Connect with what motivates emotions, thoughts and actions
Due to the highly protective and social nature of our brains, humans have basic needs beyond physical survival. They have been described as “present among all humans, and their violation or enduring nonfulfillment leads to impairments in mental health and well-being” (Grawe, 2007). These neuropsychological needs motivate most of our intuitive thoughts and behaviours, and understanding them and their influence helps us to better understand why we, and the people around us, think, react and behave in the ways we do.
Working mostly (and permanently) at a subconscious level, humans have five basic motivating needs that shape and form each person’s goals, emotional state and behaviours, often becoming most apparent and guiding decision making and reactivity in times of stress. They are:
- Physical, social and psychological safety, crucial for survival and prioritised above anything else, no matter how rational or irrational threats may seem to be.
- Attachment, being the maintenance of satisfying and emotionally safe relationships. This need arises from our need to belong to, be accepted by, contribute to and be protected by others from birth until death. In evolutionary terms, individuals who did not maintain relationships were unlikely to survive in hostile environments, leaving those genetically disposed to form and maintain them to pass their genes on to us.
- Orientation and Control, being the understanding and familiarity we have of the world around us, physically, behaviourally and emotionally, as well as the influence we have over it. This need gives rise to our desire for a level of autonomy and independence (and interdependence) and the very human need for sense-making, along with the distress created when people are treated unfairly or subjected to things that are out of their control.
- Pleasure-seeking and pain avoidance. Our brains are preprogramed to seek things that it feels will create pleasurable feelings either through imagination, experience or genetic programming (eg sex drive), and to preserve life.
- Self-esteem enhancement and/or protection. Developing from around the age of 3, based on the feedback they receive from their environments, people develop a sense of themselves and of social place, balancing, moderating and driving internally and socially competitive or compliant behaviours. This is a driver of ambition and achievement, working closely with the other three basic needs to motivate behaviours that are perceived to increase, or protect, social recognition, identity, status and power, according to the type and level required by each individual.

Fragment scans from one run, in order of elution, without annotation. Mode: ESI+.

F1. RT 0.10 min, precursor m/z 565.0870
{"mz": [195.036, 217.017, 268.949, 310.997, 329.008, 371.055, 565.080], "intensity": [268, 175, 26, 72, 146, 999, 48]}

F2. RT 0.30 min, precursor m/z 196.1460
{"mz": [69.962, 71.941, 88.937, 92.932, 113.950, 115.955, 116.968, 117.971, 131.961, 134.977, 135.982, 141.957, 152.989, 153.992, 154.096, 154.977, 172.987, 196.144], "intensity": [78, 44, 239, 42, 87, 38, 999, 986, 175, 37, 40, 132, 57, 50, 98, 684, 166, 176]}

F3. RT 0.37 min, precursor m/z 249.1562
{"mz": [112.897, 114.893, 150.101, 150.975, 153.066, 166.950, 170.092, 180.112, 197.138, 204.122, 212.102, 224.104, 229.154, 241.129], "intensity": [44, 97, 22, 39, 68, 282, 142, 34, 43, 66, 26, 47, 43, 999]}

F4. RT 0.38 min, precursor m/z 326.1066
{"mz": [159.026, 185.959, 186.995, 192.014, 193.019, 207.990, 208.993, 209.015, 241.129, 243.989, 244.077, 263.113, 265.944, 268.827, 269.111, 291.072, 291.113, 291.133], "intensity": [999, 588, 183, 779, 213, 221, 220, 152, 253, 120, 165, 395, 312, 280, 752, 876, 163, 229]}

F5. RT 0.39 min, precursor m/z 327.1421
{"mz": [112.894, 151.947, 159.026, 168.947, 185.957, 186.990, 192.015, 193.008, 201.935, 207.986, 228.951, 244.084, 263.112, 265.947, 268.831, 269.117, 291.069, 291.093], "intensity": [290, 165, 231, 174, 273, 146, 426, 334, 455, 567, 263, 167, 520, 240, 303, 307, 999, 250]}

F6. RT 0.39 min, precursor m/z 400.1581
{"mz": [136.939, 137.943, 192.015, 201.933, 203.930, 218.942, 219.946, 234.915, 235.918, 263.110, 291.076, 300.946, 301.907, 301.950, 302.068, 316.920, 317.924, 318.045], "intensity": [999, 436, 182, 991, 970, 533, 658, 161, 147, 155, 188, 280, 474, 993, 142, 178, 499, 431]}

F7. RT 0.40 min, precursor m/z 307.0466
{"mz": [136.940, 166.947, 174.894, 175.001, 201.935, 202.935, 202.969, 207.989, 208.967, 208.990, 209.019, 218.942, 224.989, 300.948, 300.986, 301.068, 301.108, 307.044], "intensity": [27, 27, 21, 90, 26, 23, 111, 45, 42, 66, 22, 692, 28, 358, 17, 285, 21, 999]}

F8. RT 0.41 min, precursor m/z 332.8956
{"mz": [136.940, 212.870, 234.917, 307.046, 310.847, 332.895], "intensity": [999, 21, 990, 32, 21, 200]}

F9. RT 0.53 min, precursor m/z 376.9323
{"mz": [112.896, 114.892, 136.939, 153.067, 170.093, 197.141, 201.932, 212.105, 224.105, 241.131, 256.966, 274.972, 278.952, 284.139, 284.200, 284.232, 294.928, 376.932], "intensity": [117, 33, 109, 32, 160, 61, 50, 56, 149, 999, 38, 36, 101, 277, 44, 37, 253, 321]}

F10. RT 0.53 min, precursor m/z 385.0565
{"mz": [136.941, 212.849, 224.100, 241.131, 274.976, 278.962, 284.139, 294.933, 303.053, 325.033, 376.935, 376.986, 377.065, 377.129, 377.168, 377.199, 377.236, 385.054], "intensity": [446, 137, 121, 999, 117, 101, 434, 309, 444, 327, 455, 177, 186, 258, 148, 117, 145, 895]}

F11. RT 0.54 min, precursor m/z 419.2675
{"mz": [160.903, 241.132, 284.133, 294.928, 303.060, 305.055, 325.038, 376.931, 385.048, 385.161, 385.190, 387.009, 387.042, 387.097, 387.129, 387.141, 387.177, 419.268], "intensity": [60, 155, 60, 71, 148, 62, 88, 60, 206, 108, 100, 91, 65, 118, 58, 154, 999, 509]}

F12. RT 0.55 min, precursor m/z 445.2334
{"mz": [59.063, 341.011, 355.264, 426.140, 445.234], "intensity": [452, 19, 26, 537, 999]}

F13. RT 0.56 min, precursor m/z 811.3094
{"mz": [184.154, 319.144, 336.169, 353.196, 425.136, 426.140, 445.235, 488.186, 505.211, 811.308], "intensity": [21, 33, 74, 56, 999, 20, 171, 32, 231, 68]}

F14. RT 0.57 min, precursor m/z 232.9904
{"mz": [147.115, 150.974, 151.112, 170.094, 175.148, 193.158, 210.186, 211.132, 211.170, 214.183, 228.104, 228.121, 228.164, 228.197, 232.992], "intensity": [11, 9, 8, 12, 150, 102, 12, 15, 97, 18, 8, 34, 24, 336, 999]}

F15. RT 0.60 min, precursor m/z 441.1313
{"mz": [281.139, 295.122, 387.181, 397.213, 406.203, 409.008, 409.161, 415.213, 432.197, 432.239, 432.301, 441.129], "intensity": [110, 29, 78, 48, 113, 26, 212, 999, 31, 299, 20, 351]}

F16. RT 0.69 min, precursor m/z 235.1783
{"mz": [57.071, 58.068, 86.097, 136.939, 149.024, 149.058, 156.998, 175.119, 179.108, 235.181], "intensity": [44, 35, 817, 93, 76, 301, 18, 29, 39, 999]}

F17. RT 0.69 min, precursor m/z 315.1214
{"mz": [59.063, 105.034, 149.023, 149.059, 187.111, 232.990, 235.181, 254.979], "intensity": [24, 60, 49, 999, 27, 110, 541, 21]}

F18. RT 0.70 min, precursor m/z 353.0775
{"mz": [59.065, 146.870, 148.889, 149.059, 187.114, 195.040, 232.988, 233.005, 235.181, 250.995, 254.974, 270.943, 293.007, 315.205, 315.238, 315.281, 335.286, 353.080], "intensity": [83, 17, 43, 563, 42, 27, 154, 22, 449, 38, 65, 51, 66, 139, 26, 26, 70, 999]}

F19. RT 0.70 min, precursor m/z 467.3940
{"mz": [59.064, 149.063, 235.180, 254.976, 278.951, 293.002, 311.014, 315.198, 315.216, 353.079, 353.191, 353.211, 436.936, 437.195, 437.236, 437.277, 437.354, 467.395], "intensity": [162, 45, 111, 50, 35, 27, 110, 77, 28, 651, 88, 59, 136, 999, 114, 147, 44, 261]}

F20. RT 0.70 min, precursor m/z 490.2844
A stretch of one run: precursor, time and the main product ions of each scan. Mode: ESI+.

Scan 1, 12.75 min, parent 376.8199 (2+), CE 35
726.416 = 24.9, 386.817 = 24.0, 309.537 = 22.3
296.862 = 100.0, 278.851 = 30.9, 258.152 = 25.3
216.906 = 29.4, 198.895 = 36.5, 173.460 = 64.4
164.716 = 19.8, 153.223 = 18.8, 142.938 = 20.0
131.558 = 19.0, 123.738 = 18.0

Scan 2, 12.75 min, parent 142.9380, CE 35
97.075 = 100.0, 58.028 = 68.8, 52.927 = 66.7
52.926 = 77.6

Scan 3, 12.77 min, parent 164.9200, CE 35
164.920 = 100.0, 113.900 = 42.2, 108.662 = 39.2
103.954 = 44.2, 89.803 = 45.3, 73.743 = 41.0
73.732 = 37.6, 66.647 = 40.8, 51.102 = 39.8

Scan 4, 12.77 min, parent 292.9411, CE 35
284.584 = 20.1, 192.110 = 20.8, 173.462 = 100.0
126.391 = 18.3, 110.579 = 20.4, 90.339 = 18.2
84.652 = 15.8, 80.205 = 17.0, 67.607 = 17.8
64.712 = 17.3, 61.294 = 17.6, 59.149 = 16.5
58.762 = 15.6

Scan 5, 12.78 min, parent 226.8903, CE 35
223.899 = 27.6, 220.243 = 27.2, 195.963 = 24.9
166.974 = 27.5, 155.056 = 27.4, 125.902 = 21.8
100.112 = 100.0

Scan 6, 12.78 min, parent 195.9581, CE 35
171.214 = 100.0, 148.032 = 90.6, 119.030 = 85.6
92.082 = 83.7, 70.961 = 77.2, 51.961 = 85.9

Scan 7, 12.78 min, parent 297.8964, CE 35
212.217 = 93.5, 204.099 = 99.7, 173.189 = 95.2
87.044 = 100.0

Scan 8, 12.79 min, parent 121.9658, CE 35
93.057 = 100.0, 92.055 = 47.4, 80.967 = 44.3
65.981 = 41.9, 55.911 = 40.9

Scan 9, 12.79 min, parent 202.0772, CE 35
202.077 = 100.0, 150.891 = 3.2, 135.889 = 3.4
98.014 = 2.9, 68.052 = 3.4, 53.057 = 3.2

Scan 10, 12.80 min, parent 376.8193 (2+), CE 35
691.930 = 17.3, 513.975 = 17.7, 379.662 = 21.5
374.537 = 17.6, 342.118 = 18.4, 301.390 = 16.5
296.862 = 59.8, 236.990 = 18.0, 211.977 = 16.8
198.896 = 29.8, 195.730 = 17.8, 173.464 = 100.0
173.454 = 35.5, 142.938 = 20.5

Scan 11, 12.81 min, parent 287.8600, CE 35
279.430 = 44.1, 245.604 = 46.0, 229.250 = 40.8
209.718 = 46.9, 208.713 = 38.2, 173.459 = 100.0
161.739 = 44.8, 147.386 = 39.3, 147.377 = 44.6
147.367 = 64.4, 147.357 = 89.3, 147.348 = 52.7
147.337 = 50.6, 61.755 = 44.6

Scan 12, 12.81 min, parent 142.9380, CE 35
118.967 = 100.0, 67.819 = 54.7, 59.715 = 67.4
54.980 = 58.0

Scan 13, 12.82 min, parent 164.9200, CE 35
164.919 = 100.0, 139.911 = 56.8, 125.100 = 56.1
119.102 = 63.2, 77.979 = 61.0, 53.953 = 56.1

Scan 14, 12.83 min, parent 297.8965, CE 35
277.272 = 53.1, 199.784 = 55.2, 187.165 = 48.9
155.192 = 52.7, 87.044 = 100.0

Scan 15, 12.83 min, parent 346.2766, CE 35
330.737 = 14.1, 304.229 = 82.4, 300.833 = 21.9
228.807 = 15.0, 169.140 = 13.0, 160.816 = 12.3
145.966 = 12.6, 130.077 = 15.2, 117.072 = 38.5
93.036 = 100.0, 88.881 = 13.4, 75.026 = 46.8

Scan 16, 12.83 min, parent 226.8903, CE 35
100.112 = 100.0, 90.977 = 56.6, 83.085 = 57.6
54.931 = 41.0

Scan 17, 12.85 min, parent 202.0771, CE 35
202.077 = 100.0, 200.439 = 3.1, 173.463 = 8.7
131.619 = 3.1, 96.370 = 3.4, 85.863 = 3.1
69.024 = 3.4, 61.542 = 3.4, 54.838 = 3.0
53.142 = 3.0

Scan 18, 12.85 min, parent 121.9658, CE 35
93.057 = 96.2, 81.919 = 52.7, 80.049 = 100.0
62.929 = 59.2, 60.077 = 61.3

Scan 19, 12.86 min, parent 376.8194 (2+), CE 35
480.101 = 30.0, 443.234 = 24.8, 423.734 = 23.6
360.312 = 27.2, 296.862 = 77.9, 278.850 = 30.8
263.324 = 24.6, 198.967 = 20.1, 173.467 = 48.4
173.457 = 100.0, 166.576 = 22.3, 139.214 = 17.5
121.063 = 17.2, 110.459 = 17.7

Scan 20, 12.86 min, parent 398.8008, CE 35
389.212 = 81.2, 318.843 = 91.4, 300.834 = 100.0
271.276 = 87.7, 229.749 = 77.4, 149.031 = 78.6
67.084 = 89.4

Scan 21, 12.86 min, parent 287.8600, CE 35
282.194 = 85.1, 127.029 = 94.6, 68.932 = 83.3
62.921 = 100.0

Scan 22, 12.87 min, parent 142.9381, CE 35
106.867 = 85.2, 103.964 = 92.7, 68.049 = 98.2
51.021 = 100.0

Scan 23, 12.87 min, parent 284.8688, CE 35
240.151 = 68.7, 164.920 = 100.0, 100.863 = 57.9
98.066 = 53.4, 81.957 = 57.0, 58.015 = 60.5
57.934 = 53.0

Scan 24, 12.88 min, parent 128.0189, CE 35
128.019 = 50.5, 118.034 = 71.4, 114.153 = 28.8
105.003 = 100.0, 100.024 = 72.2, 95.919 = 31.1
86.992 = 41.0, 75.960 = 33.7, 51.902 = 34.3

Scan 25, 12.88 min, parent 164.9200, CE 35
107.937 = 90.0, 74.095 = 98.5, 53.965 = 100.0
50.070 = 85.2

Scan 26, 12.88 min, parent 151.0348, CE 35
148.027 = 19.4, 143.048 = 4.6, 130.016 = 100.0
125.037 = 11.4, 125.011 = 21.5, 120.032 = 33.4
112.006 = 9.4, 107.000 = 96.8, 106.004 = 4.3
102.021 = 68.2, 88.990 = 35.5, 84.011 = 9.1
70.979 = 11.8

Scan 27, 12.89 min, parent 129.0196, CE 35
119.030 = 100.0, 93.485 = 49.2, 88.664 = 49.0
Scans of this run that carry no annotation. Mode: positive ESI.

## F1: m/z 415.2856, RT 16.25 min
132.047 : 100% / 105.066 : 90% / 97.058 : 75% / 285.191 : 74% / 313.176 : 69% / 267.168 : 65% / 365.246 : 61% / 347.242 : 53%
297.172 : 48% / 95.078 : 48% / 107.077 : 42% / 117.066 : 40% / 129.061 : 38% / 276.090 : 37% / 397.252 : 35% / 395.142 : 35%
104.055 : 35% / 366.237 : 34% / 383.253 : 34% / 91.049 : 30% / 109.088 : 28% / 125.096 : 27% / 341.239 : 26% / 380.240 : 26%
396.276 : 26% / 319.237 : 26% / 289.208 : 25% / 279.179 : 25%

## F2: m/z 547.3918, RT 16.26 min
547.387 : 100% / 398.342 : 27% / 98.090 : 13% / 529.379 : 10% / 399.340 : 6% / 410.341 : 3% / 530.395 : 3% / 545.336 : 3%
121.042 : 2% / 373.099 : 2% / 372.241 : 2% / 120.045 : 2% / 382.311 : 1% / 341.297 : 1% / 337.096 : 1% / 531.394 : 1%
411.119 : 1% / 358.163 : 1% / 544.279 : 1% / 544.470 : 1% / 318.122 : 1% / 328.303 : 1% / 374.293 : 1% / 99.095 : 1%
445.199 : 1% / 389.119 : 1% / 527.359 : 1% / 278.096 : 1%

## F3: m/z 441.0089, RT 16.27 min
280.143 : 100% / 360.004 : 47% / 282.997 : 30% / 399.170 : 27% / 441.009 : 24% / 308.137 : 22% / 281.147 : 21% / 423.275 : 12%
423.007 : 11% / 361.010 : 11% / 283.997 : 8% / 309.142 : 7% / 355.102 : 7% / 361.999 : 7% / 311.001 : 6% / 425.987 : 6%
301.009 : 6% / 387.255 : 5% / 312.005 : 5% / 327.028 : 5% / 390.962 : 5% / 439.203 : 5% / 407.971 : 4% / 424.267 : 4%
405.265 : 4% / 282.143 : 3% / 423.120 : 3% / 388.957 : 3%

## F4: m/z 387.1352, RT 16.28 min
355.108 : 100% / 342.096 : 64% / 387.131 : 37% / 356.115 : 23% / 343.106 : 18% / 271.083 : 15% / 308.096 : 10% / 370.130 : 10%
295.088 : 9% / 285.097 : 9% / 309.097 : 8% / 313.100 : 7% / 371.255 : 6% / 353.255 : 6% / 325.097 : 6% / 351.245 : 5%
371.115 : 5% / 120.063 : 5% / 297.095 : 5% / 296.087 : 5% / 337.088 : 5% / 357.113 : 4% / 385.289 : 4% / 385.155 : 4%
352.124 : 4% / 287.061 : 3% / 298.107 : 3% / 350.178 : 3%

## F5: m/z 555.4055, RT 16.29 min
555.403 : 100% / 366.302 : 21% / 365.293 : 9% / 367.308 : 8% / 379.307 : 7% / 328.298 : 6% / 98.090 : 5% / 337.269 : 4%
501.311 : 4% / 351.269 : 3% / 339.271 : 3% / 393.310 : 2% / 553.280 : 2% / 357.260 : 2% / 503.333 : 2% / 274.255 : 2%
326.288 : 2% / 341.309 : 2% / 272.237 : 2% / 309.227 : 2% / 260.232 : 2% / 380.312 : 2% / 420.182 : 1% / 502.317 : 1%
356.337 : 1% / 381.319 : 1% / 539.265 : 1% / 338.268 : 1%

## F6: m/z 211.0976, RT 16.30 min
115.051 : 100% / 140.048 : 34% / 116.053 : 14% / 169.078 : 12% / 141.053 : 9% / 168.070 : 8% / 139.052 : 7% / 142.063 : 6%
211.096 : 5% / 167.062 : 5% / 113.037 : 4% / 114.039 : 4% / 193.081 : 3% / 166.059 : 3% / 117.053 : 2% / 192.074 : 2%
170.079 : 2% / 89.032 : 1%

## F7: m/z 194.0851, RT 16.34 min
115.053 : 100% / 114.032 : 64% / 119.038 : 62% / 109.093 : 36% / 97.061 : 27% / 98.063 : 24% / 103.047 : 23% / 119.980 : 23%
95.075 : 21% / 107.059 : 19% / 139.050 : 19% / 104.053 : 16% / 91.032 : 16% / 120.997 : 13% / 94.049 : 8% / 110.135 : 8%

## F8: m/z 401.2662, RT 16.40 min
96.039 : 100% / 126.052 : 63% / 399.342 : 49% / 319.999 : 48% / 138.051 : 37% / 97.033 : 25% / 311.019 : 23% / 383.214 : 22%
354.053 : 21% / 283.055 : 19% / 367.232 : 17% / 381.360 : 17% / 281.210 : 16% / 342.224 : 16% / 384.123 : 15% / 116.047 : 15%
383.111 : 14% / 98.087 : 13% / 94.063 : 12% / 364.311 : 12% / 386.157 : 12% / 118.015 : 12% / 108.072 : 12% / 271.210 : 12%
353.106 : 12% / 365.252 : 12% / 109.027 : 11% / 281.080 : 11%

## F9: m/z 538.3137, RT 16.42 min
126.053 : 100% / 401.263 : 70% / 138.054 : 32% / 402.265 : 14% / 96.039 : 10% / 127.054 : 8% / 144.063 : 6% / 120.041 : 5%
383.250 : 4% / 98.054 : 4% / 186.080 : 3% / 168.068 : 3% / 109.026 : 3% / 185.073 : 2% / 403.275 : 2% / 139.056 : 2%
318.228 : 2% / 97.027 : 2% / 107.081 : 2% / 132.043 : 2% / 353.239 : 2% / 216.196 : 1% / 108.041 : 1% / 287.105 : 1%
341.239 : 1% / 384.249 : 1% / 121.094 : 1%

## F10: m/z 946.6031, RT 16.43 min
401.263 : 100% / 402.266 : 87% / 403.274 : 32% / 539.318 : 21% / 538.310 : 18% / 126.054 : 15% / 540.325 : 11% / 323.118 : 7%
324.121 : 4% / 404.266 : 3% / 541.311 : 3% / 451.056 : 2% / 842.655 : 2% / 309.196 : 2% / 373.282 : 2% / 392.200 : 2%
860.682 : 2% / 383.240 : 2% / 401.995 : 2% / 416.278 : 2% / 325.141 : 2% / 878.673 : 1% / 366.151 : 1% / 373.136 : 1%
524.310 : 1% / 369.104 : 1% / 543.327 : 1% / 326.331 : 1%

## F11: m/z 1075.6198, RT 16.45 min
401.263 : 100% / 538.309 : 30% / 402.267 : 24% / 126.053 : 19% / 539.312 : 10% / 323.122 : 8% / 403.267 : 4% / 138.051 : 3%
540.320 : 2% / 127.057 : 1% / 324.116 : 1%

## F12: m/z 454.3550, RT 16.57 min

What happens when motivational needs aren’t met
When needs aren’t satisfied (not too little, not too much) people feel an imbalance which they are deeply motivated to do something about. Where they feel they can take steps to resolve the difference they respond positively and are well-placed to concentrate, engage with others and think clearly in order to solve the problems that they perceive, mostly subconsciously, to meet their challenge. This is called “Controlled incongruence” and, when linked to organisational goals and culture, is a great motivator for the highest levels of personal performance and the most desirable behaviours.
When needs aren’t satisfied and people feel they cannot take the steps or don’t have the resources meet the challenges they face (or the penalty for failure is too high), their reaction is typically one of distress through a feeling of powerlessness or lack of control. Symptoms include withdrawal, gossip, blame-shedding, absences, disengagement, militancy, distrust, dishonesty and resignations. Clearly, understanding what people need more and less of (they may not know it themselves), along with empowering them to influence their work and work environment, is a big predictor of social & organisational harmony, stability and success, along with the personal well-being of everyone in and around it.
Needs satisfaction in the workplace
We have exclusively developed a quick test for the purpose of exploring personal needs and their satisfaction in the workplace. We recommend it as an insight into the deepest of employee motivations and to enable employees and their supervisors (as appropriate and permitted) to quickly understand why they are happy or unhappy in a current or past role. In doing so, it also allows employers to better design workplace environments, cultures, roles, and management methods so they best meet the needs of “ideal” employees, enabling superior engagement, loyalty, discretional effort, collaboration, positive problem solving, workplace culture and, ultimately, organisational performance.
Naturally, this quick and easy assessment forms a part of our exclusive Behaviourally-Predictive Recruitment method and assists with our Resilience Coaching and Executive Neurocoaching services.